Will we ever get a British Quora?

The city of the future full of Tinder and Amazon

The waitress has just taken the order and typed it into the system on the tablet. Maybe Escargots de Bourgogne and then a Coq au Vin with a glass of Chablis, who knows. The Café du Soleil on the Upper West Side is one of the best French restaurants in the city and - like many other New York restaurants - unceremoniously banished its al-fresco guests to transparent plastic bubbles last fall to protect them from the virus. Clever? Dystopian? Or just a little foretaste of the future of all of us?

"As a result of advancing digitalization, we have lost the city as a public socialization stage in recent years," say Peter Mörtenböck and Helge Mooshammer. "The global corona pandemic and the associated precautionary measures have made the question of the future of our coexistence even more relevant. Will we ever regain the lost urban space?"

This is exactly the research quintessence and core message of the two curators and architectural theorists who run the Center for Global Architecture in Vienna and London and who were chosen as a commissioner duo by the then Minister of Culture Gernot Blümel (ÖVP) in 2019. Together they are designing the Austrian pavilion at the Venice Architecture Biennale, which should have taken place last year. In four weeks, on May 22nd, the Giardini should finally open their doors.

"The city becomes invisible," says Mörtenböck, the somewhat shorter-haired of the two art twins. "Grown urban structures, public institutions and familiar forms of social organization are coming under increasing pressure. The digital platforms on which we network are essential because they offer comfort, efficiency and determination and thus form a virtual substitute for the real one , built city in which we have so far socialized - whether that is Facebook, Amazon, Uber, Quora, Google, Tinder or Grindr. "

Farms on the outskirts of the city

There is hardly an area left that is not affected by digitization and capitization: consumption, leisure, sport, entertainment, education, knowledge exchange, healthcare, mobility, job placement, food supply, services of all kinds, even love and sexuality are being integrated into digital space outsourced. And with the bits and bites, not only are the socio-analog interactions decreasing, but also delivery vehicles, logistics centers and sealed off server farms on the outskirts of the city are increasing at the same time.

"We don't just want to watch how we lose the common urban space, but rather participate in the design of the new urban platforms," ​​says Mörtenböck. "And perhaps the task of urban planners and architects will change in such a way that in the future we will also have to help design these virtual urban spaces instead of leaving the programming to the large corporations and tech companies alone."

In order to take this pseudo-urban game of thought to the extreme, the two curators invented the term platform urbanism. In the Austrian pavilion in the Giardini, this urbanism, which has been researched and documented over the last 24 months, is to be manifested - in the form of a multimedia exhibition with images, text, sound, film and stage. In addition to the two curators, around 50 bloggers and thinkers from all over the world will have their say.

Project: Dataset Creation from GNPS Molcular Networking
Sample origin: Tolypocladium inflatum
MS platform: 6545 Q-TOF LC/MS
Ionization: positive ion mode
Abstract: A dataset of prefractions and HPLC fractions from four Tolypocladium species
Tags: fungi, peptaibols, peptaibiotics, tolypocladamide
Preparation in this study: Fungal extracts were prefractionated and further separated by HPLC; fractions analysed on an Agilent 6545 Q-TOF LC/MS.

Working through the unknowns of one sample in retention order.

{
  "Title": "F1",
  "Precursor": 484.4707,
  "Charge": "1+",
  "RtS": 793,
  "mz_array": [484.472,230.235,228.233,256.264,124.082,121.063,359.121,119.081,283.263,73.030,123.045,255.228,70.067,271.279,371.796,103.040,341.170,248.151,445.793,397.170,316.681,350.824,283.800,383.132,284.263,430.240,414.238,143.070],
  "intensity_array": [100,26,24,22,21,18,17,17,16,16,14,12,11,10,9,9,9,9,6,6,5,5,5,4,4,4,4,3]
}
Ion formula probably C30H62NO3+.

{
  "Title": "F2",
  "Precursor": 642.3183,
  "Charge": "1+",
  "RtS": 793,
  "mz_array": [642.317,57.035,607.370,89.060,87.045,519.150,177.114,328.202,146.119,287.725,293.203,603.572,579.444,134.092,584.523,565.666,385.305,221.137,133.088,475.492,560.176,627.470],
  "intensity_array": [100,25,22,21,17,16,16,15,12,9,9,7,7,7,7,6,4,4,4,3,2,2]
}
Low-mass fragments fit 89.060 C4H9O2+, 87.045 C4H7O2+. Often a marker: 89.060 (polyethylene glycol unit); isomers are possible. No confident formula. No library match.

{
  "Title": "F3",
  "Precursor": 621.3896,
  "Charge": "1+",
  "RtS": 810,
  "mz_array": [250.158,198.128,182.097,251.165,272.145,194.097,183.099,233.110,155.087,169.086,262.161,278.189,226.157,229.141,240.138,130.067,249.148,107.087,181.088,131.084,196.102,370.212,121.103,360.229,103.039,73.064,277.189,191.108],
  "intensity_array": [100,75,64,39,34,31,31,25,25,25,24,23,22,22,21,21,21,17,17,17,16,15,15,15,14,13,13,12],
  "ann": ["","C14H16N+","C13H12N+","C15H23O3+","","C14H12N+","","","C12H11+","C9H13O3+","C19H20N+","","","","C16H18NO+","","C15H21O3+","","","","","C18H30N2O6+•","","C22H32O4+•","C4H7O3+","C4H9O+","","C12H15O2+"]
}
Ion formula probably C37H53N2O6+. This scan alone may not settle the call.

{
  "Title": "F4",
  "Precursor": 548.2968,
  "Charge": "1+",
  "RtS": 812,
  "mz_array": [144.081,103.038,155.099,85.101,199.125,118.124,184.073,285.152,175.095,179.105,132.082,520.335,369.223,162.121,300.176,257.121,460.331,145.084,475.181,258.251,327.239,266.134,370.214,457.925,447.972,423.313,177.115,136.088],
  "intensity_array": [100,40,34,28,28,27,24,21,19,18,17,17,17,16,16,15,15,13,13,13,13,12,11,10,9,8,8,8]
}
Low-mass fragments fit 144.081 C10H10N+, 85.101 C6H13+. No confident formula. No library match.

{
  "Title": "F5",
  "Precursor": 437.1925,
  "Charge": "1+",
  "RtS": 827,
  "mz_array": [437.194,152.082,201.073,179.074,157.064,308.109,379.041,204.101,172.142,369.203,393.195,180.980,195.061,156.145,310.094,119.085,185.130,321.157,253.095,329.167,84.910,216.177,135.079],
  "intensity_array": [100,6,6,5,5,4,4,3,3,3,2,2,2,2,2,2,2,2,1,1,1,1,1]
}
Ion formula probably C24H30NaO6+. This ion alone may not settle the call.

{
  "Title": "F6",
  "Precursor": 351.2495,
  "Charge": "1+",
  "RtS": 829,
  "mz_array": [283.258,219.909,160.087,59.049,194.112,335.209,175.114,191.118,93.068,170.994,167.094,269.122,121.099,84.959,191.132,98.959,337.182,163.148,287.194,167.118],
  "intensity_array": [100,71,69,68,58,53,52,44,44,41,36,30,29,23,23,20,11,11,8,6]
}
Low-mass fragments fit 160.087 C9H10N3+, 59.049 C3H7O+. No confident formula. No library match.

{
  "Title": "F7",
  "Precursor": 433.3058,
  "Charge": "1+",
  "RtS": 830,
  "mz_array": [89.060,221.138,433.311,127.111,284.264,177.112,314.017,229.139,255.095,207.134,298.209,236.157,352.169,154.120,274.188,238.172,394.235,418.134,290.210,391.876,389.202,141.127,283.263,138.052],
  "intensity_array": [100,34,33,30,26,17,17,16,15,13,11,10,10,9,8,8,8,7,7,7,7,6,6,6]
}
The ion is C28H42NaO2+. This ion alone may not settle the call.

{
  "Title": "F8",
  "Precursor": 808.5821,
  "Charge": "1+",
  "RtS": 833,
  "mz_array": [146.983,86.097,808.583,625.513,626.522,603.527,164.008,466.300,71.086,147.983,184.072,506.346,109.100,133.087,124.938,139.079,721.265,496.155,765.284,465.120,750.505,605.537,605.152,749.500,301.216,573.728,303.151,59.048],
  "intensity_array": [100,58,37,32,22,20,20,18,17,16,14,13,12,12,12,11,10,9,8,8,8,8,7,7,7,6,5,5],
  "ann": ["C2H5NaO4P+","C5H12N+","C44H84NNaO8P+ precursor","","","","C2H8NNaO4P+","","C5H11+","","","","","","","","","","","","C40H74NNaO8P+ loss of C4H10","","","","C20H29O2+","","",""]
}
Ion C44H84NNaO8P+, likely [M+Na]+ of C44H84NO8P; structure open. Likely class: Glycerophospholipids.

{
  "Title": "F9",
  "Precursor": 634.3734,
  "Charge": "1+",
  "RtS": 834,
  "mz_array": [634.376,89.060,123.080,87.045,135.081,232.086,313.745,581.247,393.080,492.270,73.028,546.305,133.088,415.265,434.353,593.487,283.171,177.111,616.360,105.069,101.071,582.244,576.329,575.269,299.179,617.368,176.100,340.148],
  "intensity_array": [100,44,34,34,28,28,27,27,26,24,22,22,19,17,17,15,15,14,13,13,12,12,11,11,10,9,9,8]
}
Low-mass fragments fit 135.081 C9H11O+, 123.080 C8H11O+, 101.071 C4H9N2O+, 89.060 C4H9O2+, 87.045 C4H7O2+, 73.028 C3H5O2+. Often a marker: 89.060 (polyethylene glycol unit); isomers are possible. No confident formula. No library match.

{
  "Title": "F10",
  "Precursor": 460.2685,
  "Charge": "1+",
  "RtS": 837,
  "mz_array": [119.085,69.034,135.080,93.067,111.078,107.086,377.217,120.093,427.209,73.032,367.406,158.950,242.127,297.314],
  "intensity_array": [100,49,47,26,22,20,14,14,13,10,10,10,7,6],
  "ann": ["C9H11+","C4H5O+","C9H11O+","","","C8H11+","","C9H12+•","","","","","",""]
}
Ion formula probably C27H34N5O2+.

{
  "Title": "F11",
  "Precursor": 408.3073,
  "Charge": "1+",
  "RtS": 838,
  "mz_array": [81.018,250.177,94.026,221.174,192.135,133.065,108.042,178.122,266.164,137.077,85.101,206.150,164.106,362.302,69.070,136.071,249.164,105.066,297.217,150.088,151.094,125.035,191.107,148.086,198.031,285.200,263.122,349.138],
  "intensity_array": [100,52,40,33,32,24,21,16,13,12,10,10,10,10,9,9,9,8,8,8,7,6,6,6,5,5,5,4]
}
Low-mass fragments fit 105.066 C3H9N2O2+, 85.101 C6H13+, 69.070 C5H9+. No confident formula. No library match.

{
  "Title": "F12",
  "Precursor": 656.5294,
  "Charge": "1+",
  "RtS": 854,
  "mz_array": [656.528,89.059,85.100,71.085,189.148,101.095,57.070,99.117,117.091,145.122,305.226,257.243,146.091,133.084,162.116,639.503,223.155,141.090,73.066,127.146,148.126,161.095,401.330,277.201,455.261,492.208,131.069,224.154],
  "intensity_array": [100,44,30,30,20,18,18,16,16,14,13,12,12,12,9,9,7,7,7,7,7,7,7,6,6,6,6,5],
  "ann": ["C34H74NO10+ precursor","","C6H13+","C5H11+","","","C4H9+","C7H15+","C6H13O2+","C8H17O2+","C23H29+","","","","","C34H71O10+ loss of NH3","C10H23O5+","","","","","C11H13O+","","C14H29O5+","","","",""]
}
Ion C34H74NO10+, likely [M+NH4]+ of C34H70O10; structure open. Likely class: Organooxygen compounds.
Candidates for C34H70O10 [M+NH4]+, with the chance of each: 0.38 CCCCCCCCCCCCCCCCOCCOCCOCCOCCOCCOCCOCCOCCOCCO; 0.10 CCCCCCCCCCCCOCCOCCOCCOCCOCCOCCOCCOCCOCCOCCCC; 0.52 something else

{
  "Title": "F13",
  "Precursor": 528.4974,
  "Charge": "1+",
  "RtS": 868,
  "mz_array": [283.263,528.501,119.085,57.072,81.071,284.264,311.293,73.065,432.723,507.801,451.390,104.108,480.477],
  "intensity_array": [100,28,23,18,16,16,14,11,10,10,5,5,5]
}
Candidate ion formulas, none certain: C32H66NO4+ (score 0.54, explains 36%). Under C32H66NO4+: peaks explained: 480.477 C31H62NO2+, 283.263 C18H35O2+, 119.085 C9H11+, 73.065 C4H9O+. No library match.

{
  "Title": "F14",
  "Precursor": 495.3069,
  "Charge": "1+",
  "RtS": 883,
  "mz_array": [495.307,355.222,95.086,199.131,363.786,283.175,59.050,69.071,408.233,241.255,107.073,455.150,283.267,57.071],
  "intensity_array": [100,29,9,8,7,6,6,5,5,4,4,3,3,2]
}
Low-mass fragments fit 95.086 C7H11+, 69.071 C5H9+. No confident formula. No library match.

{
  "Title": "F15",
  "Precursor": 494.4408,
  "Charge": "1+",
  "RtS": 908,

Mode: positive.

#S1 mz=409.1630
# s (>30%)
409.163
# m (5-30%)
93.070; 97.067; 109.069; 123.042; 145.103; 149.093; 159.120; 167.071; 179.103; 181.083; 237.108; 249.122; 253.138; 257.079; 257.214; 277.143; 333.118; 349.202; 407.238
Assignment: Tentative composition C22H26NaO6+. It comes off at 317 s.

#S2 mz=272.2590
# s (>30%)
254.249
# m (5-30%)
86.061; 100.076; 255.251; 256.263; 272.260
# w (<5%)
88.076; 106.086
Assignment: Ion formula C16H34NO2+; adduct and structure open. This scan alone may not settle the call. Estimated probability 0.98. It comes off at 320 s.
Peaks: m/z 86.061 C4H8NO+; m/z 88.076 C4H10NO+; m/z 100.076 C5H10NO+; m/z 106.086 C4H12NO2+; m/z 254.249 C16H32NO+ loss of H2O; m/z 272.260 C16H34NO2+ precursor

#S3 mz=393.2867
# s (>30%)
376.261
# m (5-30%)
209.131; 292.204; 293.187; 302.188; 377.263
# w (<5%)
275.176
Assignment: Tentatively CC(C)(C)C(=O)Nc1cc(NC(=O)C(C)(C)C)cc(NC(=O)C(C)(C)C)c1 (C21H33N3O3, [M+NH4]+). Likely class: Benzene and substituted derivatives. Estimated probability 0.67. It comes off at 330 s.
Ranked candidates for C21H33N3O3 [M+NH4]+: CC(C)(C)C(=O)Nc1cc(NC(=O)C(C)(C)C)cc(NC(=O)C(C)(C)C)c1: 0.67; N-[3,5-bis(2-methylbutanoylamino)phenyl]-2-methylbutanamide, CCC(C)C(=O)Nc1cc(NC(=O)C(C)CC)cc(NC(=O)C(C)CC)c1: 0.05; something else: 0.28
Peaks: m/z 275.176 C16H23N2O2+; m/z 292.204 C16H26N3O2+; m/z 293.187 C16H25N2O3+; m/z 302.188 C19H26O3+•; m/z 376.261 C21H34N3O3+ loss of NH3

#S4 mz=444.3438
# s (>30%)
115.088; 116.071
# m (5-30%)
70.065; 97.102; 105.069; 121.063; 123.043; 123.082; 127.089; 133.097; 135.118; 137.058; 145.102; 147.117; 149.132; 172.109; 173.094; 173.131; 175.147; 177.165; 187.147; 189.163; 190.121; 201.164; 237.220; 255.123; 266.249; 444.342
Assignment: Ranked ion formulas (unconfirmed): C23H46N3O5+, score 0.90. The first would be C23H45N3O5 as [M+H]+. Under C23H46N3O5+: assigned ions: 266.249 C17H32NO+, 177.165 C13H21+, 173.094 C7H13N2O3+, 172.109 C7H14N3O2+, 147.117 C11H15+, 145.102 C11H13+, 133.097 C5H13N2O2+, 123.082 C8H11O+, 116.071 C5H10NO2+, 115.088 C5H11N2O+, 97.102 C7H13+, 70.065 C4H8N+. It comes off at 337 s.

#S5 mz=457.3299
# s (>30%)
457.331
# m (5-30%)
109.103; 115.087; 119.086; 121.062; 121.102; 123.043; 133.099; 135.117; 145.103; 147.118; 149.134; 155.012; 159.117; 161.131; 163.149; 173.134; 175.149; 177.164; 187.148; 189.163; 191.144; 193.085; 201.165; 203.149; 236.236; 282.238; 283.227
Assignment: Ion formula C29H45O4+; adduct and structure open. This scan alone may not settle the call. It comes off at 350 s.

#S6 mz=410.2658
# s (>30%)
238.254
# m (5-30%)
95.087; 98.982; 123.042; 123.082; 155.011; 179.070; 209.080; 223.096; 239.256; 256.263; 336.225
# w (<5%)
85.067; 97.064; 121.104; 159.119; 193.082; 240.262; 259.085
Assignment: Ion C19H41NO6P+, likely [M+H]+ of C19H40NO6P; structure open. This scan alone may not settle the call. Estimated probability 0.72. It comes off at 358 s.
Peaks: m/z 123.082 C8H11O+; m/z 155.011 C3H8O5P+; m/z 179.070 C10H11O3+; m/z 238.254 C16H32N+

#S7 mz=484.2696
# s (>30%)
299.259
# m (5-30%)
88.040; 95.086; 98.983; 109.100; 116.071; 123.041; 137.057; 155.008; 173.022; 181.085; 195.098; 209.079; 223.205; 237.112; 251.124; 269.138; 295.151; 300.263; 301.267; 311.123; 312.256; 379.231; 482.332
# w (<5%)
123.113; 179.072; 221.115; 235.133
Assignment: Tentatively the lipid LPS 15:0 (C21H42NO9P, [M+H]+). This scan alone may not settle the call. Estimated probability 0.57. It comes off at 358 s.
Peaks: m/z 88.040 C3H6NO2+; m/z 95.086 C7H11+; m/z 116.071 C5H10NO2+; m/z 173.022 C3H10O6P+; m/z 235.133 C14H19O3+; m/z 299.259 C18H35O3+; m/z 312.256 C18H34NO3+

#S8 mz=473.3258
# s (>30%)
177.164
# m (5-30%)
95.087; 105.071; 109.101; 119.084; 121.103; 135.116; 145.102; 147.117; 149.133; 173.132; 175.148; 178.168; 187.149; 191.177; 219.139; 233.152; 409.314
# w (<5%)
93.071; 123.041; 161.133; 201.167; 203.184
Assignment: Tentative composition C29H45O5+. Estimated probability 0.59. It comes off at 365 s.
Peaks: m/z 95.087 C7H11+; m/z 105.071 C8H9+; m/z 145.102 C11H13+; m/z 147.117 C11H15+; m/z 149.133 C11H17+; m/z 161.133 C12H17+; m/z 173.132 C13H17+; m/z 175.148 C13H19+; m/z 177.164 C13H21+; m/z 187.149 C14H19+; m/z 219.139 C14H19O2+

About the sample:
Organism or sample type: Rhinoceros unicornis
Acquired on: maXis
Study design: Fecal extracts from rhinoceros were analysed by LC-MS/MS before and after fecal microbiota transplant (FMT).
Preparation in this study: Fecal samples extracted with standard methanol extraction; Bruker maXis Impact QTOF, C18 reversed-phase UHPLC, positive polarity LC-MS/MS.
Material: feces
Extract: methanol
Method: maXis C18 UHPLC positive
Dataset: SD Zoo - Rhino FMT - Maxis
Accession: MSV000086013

"The distance between my lips and my next text message depends on the Apple facial recognition algorithm and a smile," says British artist Ofri Cnaani. Your blog entry should be made readable, audible or perceptible on another sensory level in the exhibition in a way that has not yet been officially defined by the curators.

And Pedro Gadanho, Director of the Museum of Art, Architecture and Technology (MAAT) in Lisbon, says in cynical but perhaps not so unworldly words: "Platforms? A couple of unfortunate one-night stands from a pandemic! A flat cityscape without." The excitement of a chance encounter. The purest zoo-urbanism of an illusory e-connectivity, everything in technical language, everything in formulas, everything on demand. And never leave our 7.5 square meter apartment again! "

In all likelihood, this fairly digital, fairly virtual Biennale contribution is to be supplemented by an interactive forum on which - certainly not now, but maybe in a few months - real discussions and debates are to take place in face-to-face mode. It is difficult to predict which content can be expected in concrete terms. The two curators are too covered for this. What is clear, however, is that the question of how we want to actively help shape our environment in a collateral broken city reality has become so urgently topical with current events that Mörtenböck and Mooshammer's view of the global crystal ball is downright shocking.


"Ideally, platform urbanism will make our lives easier, reduce bureaucracy and empower us to communicate and organize," says Helge Mooshammer. "Ideally, the platforms are a spatial and cross-border service, and we have the opportunity to get involved as co-designers and co-curators." Ideally.

"In the worst case, however," says Mooshammer, "we will be degraded to obedient citizens who do not have a say, but have to work off our debt to the political and capitalist systems in the form of money, time and data. In the worst case, we will we to small variables of a large credit point society in which our citizenship model is replaced by a membership model. " Many questions. Many critical comments. We can look forward to the answer. (Wojciech Czaja, April 25th, 2021)